The life table analysis in (allowing for censoring) shows the estimated partial remission rates and the partial or full remission rates achieved at one or more 6-month assessment points (as assessed by the BDD-PSR) during the 4-year follow-up period. For example, by 1 year, 24.7% of subjects had achieved full remission and 57.8% had achieved partial or full remission at the 6-month and/or 12-month assessment point. After 4 years, 58.2% of subjects had achieved full remission, and 83.8% had achieved partial or full remission, in at least one assessment point. Of those subjects who achieved partial or full remission at one or more assessment points, and who had at least one 6-month assessment subsequent to attaining remission, 71.4% (n = 25) remained in remission (either partial or full) at all subsequent 6-month follow-up assessments (ie, 28.6% subsequently relapsed at one or more 6-month assessment points). Twenty-nine (30.5%) patients discontinued treatment during the follow-up period; excluding the 7 patients who discontinued treatment because the first author moved her practice, the treatment dropout rate was 23.2% (n = 22). Patients dropped out of treatment for the following reasons: lost contact/unknown (n = 13), the patient moved (n = 2), poor insight and belief that treatment was not necessary (n = 2), financial (n = 2), the patient was doing well with no treatment (n = 1), the patient wanted a different provider (n = 1), and excessive driving distance (n = 1).
Fig. 1 Time to full or partial remission of BDD. The life table analysis above (allowing for censoring) shows the estimated partial remission rates and the partial or full remission rates achieved at one or more 6-month assessment points (as assessed by the (more ...)
shows ratings at baseline and the most recent clinic visit. Baseline BDD-PSR and BDD-YBOCS scores indicate that at baseline most subjects met full criteria for BDD, which was moderately severe. Body dysmorphic disorder symptom severity significantly decreased, as assessed by the BDD-PSR, BDD-YBOCS, and BDD-CGI severity scale. The mean BDD-PSR score decreased from 5.7 ± 1.0 at baseline to 4.1 ± 1.5 at the last assessment (t = 9.9, df = 89, P < .001). Patients who dropped out of treatment were significantly less ill at the last assessment than those who remained in treatment (end point BDD-PSR score of 3.7 for dropouts vs 4.4 for nondropouts; t = 2.04, df = 88, P = .045). On the BDD-CGI improvement scale, 59.1% of patients were improved at the most recent visit. (This CGI result is roughly comparable to the survival data because, as noted above, of the 83.8% of subjects who achieved partial or full remission at some point during follow-up, 28.6% subsequently relapsed, leaving 59.8% in remission at all remaining follow-up assessments.) Overall symptom severity and level of functioning as assessed by the GAF and SOFAS also significantly improved.
Symptom severity and functional impairment at baseline and the most recent assessment for patients with BDD
Regarding predictors of outcome, baseline BDD severity (BDD-YBOCS score), as hypothesized, was significantly positively correlated with BDD severity (BDD-PSR score) at the most recent assessment (r = 0.34, P = .003). Current major depression (r = 0.33, P = .002) and current social phobia (r = 0.24, P = .03) at baseline were also significantly correlated with BDD severity at the most recent assessment. However, there was no significant association between end point BDD severity and the presence of a personality disorder (r = 0.22, P = .19) or OCD (r = 0.21, P = .06) at baseline, baseline delusionality (r = −0.11, P = .44), or BDD duration (r = −0.04, P = .73).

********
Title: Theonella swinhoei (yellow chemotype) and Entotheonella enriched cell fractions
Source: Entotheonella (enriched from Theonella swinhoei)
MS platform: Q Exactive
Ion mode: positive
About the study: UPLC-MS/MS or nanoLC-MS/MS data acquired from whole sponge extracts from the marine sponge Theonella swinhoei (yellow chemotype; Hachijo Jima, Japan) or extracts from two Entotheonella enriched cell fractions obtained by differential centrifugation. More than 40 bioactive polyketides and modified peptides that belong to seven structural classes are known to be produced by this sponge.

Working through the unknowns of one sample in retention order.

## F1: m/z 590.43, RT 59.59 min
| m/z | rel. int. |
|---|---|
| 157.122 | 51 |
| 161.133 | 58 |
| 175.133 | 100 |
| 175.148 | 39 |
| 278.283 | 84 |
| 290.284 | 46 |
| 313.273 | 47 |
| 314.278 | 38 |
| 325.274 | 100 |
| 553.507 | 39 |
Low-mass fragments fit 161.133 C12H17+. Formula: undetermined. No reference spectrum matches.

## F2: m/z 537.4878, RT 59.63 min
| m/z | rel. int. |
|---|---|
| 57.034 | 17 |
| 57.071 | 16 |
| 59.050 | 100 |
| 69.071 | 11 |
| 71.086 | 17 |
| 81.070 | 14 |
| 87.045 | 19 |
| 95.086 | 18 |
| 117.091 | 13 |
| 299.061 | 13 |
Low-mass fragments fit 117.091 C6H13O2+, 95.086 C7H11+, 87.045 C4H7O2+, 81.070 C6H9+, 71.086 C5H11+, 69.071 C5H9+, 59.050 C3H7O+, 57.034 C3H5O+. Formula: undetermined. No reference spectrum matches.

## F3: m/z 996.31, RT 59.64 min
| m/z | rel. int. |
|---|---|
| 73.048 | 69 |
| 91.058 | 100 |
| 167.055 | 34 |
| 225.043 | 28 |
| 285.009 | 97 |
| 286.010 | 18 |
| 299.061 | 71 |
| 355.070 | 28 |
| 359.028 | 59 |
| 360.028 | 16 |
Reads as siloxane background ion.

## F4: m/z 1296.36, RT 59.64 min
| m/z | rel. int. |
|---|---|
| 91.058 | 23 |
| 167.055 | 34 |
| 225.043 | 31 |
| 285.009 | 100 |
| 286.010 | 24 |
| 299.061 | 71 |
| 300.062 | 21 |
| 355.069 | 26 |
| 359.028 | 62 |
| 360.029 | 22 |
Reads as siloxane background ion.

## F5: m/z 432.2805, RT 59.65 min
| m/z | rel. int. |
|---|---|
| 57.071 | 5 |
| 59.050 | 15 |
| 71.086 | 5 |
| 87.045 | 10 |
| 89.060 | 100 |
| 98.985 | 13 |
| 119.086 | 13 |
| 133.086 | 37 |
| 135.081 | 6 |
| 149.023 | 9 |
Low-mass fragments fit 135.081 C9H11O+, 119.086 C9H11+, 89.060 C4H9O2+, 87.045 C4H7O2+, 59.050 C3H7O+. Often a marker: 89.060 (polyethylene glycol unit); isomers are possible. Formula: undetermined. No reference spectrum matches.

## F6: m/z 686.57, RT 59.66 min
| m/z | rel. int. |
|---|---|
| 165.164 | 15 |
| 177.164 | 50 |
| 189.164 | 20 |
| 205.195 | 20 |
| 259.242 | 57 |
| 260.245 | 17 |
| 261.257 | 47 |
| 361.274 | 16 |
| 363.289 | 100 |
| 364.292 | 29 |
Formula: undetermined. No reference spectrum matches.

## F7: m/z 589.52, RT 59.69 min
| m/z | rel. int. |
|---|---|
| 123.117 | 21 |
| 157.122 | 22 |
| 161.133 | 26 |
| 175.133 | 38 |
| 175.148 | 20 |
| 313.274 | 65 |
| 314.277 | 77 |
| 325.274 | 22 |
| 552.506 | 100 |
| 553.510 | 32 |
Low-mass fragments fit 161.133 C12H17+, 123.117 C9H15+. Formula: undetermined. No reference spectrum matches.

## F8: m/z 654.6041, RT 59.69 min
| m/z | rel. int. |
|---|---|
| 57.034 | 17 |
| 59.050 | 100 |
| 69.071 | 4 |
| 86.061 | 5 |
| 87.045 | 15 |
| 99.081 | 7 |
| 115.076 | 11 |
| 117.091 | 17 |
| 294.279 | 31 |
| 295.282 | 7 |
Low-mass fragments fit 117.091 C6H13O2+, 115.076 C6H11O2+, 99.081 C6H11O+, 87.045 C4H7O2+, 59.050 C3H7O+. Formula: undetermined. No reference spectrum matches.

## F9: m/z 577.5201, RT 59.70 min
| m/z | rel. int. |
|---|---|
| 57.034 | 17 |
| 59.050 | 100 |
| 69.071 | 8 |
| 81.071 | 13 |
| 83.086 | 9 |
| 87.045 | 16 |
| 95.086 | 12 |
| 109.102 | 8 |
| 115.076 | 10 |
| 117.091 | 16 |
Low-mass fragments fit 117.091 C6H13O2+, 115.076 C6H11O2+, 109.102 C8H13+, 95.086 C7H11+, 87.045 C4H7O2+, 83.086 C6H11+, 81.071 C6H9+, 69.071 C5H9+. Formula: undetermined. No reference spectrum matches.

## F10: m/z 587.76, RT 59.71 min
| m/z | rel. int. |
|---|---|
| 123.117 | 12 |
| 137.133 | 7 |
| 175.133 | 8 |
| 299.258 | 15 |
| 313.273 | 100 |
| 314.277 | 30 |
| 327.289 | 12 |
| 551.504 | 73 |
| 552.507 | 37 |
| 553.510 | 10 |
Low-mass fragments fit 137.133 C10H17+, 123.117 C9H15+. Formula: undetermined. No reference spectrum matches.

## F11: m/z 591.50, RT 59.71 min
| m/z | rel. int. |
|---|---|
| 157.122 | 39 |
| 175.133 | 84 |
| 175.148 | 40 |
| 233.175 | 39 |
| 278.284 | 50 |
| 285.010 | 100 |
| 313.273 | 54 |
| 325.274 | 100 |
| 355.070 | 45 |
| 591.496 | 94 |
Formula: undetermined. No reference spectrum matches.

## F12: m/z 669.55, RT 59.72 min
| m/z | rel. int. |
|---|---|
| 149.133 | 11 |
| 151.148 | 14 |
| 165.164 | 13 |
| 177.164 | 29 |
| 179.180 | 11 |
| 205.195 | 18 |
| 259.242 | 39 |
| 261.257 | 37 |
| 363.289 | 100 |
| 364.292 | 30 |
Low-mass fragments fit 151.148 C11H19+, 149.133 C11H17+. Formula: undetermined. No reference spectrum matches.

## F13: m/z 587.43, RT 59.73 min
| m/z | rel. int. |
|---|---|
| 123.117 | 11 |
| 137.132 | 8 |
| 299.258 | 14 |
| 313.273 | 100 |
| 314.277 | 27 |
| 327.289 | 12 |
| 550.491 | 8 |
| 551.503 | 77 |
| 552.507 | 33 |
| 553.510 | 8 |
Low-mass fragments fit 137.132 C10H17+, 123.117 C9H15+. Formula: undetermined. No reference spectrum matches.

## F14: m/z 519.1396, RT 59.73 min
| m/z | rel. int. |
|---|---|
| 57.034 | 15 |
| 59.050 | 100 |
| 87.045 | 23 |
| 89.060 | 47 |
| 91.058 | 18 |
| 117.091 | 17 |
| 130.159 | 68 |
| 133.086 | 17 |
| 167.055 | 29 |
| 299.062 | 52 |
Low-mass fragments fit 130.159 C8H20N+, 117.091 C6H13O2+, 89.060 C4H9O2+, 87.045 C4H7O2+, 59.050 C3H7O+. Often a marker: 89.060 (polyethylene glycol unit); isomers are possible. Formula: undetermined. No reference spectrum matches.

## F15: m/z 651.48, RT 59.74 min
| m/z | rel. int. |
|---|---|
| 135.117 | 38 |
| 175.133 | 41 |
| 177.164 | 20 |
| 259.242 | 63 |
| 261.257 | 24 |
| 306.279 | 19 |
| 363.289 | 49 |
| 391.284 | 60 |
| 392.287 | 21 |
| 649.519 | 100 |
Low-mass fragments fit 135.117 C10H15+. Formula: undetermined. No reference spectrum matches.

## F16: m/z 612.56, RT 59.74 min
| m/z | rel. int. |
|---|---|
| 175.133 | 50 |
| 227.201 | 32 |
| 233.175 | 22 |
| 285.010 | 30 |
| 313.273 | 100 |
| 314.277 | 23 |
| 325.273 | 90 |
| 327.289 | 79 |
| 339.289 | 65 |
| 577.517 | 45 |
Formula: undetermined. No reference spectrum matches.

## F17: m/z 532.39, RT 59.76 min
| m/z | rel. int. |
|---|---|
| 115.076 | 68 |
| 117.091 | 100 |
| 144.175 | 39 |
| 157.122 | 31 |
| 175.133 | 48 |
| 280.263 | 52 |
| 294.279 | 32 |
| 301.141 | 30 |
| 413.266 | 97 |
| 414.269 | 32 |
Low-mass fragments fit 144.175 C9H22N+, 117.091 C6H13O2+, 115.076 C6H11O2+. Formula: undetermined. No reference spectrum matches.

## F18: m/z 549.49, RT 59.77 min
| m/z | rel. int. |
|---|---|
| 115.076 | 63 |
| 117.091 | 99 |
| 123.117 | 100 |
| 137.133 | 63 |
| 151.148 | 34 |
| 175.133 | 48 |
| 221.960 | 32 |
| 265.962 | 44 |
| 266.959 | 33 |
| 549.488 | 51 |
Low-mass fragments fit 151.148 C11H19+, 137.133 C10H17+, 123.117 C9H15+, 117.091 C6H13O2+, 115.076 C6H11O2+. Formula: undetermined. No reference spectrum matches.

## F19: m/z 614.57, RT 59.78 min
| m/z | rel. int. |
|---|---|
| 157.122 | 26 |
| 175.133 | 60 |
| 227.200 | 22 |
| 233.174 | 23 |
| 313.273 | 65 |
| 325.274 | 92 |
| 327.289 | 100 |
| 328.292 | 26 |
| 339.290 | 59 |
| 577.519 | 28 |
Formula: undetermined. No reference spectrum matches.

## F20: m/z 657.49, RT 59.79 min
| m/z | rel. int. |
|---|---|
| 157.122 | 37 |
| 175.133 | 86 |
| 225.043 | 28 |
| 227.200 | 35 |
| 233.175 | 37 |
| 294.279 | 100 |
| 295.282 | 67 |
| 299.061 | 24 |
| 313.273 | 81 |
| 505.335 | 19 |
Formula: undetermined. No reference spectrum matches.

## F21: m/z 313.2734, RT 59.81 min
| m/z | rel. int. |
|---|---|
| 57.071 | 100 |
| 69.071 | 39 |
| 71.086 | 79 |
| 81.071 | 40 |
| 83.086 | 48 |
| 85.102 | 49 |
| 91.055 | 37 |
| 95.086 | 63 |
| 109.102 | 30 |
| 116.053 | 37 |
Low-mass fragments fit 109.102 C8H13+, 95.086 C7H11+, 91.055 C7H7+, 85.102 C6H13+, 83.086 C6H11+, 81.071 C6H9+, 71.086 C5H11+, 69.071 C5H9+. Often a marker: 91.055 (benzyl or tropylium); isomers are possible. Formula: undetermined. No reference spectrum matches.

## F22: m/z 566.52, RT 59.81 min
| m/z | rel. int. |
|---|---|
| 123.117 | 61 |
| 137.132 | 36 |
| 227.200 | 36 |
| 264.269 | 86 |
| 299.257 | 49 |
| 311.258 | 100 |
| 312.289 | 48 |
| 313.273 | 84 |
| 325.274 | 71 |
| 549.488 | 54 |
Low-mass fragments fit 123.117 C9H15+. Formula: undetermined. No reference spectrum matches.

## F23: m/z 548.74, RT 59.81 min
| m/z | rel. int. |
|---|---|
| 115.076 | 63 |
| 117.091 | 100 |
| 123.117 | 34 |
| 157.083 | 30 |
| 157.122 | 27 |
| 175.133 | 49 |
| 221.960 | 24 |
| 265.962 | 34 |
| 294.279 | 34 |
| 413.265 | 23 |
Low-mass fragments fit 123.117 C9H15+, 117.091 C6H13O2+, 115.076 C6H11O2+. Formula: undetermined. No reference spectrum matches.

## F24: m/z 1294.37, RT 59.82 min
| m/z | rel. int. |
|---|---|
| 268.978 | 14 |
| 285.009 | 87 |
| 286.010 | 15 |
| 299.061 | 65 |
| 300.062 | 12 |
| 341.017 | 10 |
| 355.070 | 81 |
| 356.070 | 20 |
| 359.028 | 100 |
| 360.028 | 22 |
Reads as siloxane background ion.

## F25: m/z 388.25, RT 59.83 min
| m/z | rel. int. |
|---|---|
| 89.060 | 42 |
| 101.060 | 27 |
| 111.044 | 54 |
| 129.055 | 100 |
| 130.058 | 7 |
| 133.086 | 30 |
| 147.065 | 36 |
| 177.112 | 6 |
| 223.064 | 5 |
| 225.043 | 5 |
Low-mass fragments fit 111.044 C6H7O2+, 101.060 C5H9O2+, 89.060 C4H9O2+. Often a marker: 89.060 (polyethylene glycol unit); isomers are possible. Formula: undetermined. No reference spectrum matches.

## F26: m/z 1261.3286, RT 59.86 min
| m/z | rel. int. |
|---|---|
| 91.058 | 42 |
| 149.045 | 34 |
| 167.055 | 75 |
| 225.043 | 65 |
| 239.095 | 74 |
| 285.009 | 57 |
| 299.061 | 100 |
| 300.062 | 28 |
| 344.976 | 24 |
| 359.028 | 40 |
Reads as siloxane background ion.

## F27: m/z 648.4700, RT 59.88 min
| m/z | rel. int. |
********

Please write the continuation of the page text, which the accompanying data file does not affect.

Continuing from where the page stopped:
Of those subjects whose BDD improved (on the BDD-CGI) between baseline and the most recent assessment, 13 of 15 with major depression at baseline also had improvement in depression, and 6 of 6 with OCD at baseline also had improvement in OCD. Conversely, of subjects with current OCD at baseline, 6 of 10 had improvement in OCD, all 6 of whom also had improvement in BDD. Of subjects with major depression at baseline, 18 (54.5%) of 33 had improvement in depression, 13 (76.5%) of whom also had improvement in BDD.
During the follow-up period, all subjects received psychotropic medication, with 2.8 ± 2.3 (range, 1–13) medication trials and 17.2 ± 24.2 (range, 2–164) medication visits per subject; on average, medication visits occurred every 5 weeks. All subjects received an SRI, 36.4% (n = 32) received buspirone, 26.1% (n = 23) an antipsychotic, 12.5% (n = 11) a benzodiazepine, 9.1% (n = 8) a non-SRI antidepressant, 8.0% (n = 7) a mood stabilizer, and 5.7% (n = 5) a stimulant. The mean maximum SRI doses were: fluoxetine, 68.3 ± 26.7 mg/d (range, 20–140 mg/d; n = 72 trials); clomipramine, 165.5 ± 76.0 mg/d (range, 50–250 mg/d; n = 21 trials); fluvoxamine, 229.4 ± 93.2 mg/d (range, 25–350 mg/d; n = 17 trials); sertraline, 164.7 ± 76.1 mg/d (range, 25–300 mg/d; n = 17 trials); and paroxetine, 41.5 ± 14.6 mg/d (range, 20–70; n = 13 trials). There was a trend for subjects meeting full BDD criteria at the most recent assessment to have received more medications than those who did not meet full criteria (3.5 ± 2.3 vs 2.5 ± 2.5, t = −1.8, df = 81, P = .08). A total of 48.6% (n = 36) of subjects received therapy: 34.3% (n = 24) received supportive or insight-oriented psychotherapy, and 21.7% (n = 20) received CBT. The mean number of therapy sessions was 20.9 ± 23.8 (range, 3–88). Subjects who met full BDD criteria at the most recent assessment were as likely to have received CBT as those who did not meet full criteria (57.9% [n = 11] vs 42.1% [n = 8], χ2 = .47, df = 1, P = .47); this was also the case for non-CBT psychotherapy (50.0% [n = 11] for both groups).